via The Verge

    Samsung Surface Competitor Gets Poor Reviews (May 26, 2017)

    This content requires a subscription to Tech Narratives. Subscribe now by clicking on this link, or read more about subscriptions here.

    Sony Earnings Show Poor Mobile Performance, Better Q for Music, Gaming (Apr 28, 2017)

    Sony results for the March quarter were out this morning, and they were a pretty mixed bag (this was also the end of its fiscal year, so some of the reporting you’ll see today relates to those year-end numbers, but I’ll focus on the quarter). The mobile business, which has has its share of ups and downs over the last few years, had another tough quarter, with a year on year drop in shipments and a drop back into the red following three quarters of profits. The music business did well but for reasons that have very little to do with music – the biggest boost in revenue came from a mobile game, while recorded music revenues were actually down as the twin declines in physical and downloads more than offset streaming growth for the third straight quarter. This is a problem I’m afraid will start to afflict all three major music labels in the near future. Sony Pictures had a down quarter and year, and had taken a big write down in the December quarter which affected full year results too. But the drop in revenues year on year was mostly in TV productions rather than motion pictures, which held up better. In gaming, Sony saw decent Playstation 4 shipments in the quarter, up a little year on year, and likely continues to lead Microsoft’s Xbox line by some margin as it has throughout this cycle.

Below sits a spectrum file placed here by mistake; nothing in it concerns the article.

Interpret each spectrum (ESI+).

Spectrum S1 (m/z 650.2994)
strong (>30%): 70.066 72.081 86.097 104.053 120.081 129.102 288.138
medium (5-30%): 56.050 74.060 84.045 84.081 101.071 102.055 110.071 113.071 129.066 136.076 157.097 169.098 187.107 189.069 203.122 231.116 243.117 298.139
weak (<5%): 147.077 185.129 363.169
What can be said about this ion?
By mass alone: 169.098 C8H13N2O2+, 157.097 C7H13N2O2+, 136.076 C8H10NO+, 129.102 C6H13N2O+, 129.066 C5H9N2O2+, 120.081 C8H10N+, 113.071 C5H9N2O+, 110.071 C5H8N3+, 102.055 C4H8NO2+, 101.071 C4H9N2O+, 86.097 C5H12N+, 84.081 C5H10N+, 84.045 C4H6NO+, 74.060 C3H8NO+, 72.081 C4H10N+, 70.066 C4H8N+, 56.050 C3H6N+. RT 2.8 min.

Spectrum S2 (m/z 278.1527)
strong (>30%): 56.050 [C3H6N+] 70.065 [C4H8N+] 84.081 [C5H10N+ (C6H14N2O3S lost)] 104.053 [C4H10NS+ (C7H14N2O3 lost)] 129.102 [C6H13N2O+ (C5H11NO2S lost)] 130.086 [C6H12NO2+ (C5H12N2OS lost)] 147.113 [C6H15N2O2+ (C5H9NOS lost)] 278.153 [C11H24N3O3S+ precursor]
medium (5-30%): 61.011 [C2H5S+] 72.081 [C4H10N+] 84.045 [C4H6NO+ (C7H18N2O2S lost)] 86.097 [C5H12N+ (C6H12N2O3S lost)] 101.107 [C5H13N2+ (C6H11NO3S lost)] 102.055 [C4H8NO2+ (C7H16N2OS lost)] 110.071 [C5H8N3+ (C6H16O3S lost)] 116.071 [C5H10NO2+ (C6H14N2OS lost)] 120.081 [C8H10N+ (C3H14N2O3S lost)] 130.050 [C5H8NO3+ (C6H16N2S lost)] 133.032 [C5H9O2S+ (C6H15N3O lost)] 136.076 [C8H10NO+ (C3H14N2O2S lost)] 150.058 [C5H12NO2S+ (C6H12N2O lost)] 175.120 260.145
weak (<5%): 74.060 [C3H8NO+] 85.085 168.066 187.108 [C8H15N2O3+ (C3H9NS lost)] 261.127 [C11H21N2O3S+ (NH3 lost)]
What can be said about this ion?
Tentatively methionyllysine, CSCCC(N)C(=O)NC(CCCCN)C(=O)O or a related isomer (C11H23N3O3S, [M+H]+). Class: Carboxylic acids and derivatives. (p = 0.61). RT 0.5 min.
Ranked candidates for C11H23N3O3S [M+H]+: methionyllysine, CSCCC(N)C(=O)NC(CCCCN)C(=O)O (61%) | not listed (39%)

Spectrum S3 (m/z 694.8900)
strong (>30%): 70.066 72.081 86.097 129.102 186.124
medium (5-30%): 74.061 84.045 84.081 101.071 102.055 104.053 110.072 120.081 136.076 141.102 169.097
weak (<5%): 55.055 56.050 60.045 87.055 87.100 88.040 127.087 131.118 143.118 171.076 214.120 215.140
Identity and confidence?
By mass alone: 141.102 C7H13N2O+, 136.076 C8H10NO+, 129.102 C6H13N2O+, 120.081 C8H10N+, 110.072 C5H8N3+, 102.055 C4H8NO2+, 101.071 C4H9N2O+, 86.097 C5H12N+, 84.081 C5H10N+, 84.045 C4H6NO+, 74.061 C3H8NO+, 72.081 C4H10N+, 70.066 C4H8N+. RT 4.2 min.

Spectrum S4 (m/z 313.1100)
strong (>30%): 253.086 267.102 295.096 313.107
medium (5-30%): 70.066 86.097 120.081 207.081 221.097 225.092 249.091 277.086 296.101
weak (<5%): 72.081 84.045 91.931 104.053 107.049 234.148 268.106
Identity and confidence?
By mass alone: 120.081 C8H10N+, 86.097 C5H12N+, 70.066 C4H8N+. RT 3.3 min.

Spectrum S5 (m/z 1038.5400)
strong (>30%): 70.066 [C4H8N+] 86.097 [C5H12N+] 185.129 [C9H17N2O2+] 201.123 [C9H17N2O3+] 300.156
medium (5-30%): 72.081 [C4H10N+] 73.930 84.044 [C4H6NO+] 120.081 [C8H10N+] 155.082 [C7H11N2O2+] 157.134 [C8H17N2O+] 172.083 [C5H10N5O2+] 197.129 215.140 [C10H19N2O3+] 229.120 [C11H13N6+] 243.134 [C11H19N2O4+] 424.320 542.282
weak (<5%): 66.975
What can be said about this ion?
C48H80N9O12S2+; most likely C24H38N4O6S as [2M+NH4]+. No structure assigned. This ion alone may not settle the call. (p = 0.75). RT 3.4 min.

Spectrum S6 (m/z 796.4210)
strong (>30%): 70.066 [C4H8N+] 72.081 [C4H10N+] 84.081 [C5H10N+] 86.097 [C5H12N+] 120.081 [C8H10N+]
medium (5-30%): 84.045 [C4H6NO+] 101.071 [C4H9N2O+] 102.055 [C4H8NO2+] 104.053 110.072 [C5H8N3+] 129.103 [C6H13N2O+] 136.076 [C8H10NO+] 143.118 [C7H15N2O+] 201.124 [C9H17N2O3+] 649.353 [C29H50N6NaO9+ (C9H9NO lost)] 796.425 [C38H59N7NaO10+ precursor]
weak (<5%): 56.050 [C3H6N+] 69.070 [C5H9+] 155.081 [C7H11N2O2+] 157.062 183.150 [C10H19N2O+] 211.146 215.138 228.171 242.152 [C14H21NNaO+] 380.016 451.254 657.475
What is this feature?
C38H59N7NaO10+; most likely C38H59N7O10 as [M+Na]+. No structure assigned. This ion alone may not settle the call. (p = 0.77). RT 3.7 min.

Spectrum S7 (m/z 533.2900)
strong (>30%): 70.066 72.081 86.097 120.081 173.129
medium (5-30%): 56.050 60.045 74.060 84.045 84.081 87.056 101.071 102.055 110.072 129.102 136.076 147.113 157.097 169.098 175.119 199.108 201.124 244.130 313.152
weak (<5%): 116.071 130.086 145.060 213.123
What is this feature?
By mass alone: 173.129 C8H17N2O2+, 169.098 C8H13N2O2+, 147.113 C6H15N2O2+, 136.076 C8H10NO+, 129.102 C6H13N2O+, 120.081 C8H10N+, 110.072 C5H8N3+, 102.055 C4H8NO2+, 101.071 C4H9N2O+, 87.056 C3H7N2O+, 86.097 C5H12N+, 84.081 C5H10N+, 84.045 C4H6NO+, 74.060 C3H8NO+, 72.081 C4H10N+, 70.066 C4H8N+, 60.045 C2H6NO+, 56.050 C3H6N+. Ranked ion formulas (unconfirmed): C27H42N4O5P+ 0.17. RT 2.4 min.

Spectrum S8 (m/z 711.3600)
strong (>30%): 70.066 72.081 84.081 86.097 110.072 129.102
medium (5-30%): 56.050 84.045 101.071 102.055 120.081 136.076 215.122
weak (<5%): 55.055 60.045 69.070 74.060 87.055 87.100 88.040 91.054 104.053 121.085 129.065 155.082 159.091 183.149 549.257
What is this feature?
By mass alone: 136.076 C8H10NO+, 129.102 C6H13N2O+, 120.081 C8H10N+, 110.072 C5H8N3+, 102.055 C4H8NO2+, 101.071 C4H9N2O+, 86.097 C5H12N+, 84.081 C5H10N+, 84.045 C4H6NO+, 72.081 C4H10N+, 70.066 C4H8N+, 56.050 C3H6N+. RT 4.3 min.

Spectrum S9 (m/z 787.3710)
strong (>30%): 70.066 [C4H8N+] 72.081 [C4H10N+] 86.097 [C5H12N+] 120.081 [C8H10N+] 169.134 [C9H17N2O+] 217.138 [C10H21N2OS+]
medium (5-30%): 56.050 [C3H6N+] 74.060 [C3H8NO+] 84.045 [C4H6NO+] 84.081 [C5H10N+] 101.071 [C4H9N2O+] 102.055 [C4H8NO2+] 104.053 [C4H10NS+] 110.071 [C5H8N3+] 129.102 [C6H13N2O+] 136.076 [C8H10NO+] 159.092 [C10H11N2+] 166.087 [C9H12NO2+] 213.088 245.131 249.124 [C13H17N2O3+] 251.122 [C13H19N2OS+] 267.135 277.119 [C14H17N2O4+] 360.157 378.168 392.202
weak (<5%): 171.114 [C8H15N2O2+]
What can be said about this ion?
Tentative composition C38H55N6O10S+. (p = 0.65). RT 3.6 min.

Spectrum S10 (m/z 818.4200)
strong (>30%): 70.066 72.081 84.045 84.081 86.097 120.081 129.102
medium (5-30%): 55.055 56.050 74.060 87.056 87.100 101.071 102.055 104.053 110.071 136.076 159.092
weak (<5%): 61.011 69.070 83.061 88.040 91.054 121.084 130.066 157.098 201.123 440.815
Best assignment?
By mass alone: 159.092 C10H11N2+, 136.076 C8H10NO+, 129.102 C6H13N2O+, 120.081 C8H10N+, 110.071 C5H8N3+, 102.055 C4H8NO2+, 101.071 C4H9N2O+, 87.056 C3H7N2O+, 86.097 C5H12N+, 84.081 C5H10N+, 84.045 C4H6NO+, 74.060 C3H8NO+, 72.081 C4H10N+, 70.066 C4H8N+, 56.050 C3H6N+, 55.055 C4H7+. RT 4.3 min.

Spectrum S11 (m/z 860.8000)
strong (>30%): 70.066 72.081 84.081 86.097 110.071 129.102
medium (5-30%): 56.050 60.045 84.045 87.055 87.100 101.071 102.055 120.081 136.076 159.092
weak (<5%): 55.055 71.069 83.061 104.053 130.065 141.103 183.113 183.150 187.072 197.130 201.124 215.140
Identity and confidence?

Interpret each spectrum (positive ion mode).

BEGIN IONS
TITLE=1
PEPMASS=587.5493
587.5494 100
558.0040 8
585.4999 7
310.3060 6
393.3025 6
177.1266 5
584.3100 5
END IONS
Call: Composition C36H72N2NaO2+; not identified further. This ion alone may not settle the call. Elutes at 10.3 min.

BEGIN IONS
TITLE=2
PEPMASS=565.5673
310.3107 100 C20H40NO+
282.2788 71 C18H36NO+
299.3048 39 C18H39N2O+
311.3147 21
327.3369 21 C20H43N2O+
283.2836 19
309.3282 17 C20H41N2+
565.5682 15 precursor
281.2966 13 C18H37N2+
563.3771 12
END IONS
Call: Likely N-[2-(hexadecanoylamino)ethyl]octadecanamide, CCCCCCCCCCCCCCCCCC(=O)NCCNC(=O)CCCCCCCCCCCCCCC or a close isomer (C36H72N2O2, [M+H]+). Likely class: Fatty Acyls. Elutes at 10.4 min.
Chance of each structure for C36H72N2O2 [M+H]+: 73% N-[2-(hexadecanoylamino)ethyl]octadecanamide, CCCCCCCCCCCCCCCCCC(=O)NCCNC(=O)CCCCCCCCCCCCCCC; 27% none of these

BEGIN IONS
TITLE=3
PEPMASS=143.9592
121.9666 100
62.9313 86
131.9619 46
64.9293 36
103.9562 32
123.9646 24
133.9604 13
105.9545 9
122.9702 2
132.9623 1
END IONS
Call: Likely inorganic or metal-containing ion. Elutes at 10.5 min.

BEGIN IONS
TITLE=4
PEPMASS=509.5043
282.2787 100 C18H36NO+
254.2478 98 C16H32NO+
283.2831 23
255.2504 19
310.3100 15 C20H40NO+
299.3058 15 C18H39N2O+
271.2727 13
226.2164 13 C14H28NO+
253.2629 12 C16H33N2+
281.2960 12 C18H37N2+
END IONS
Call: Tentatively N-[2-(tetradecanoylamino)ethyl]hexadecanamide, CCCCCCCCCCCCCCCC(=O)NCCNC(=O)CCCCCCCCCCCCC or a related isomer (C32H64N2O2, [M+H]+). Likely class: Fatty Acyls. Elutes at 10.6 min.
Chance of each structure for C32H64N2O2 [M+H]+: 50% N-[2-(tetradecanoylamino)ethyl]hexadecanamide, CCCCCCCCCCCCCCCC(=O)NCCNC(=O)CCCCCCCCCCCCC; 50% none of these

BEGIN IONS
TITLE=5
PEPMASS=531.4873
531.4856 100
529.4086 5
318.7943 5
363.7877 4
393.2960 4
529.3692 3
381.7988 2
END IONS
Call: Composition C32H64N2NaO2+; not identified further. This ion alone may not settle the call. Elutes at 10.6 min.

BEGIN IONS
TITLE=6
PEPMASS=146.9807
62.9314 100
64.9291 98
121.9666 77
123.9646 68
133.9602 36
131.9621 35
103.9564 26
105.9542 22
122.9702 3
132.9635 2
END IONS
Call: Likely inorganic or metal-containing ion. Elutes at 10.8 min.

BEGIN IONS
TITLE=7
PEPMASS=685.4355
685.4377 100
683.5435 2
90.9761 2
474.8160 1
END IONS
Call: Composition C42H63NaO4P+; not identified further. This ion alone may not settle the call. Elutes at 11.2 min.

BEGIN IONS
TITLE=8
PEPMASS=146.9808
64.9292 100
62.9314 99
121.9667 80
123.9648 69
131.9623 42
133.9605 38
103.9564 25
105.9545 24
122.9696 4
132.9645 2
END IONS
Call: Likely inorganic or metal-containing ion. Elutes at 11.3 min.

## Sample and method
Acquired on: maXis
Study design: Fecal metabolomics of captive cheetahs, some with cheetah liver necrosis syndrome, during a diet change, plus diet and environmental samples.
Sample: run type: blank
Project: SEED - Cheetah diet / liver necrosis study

via Sony (PDF)

    GoPro Announces Revenue Growth, More Losses, Slight Dip in Costs (Apr 27, 2017)

    GoPro beat its revenue guidance for Q1 and grew year on year for the second straight quarter, though it’s still a shadow of its former self, with revenues less than two thirds of what they were two years ago in the quarter, and even less than the equivalent quarter three years ago. Meanwhile, it still hasn’t reduced costs nearly enough to get back to profitability, as its cost of sales was nearly 70% of revenue and its operating expenses accounted for about the same amount, leaving it with a -40% operating margin. That’s actually a slight improvement on a couple of quarters last year, but was much worse than Q4, The fundamental challenge facing GoPro is still that it’s essentially a one-trick pony in a market that has a fairly low ceiling at a time when smartphones and other product categories are beginning to be more meaningful competitors. It’s expanded into drones, but that’s an even more niche category than action cameras, and all its efforts at diversifying into content have failed. It may be able to bring costs down enough over the course of the year to get back to profitability but a return to sustained high growth still seems like a distant prospect.

    via GoPro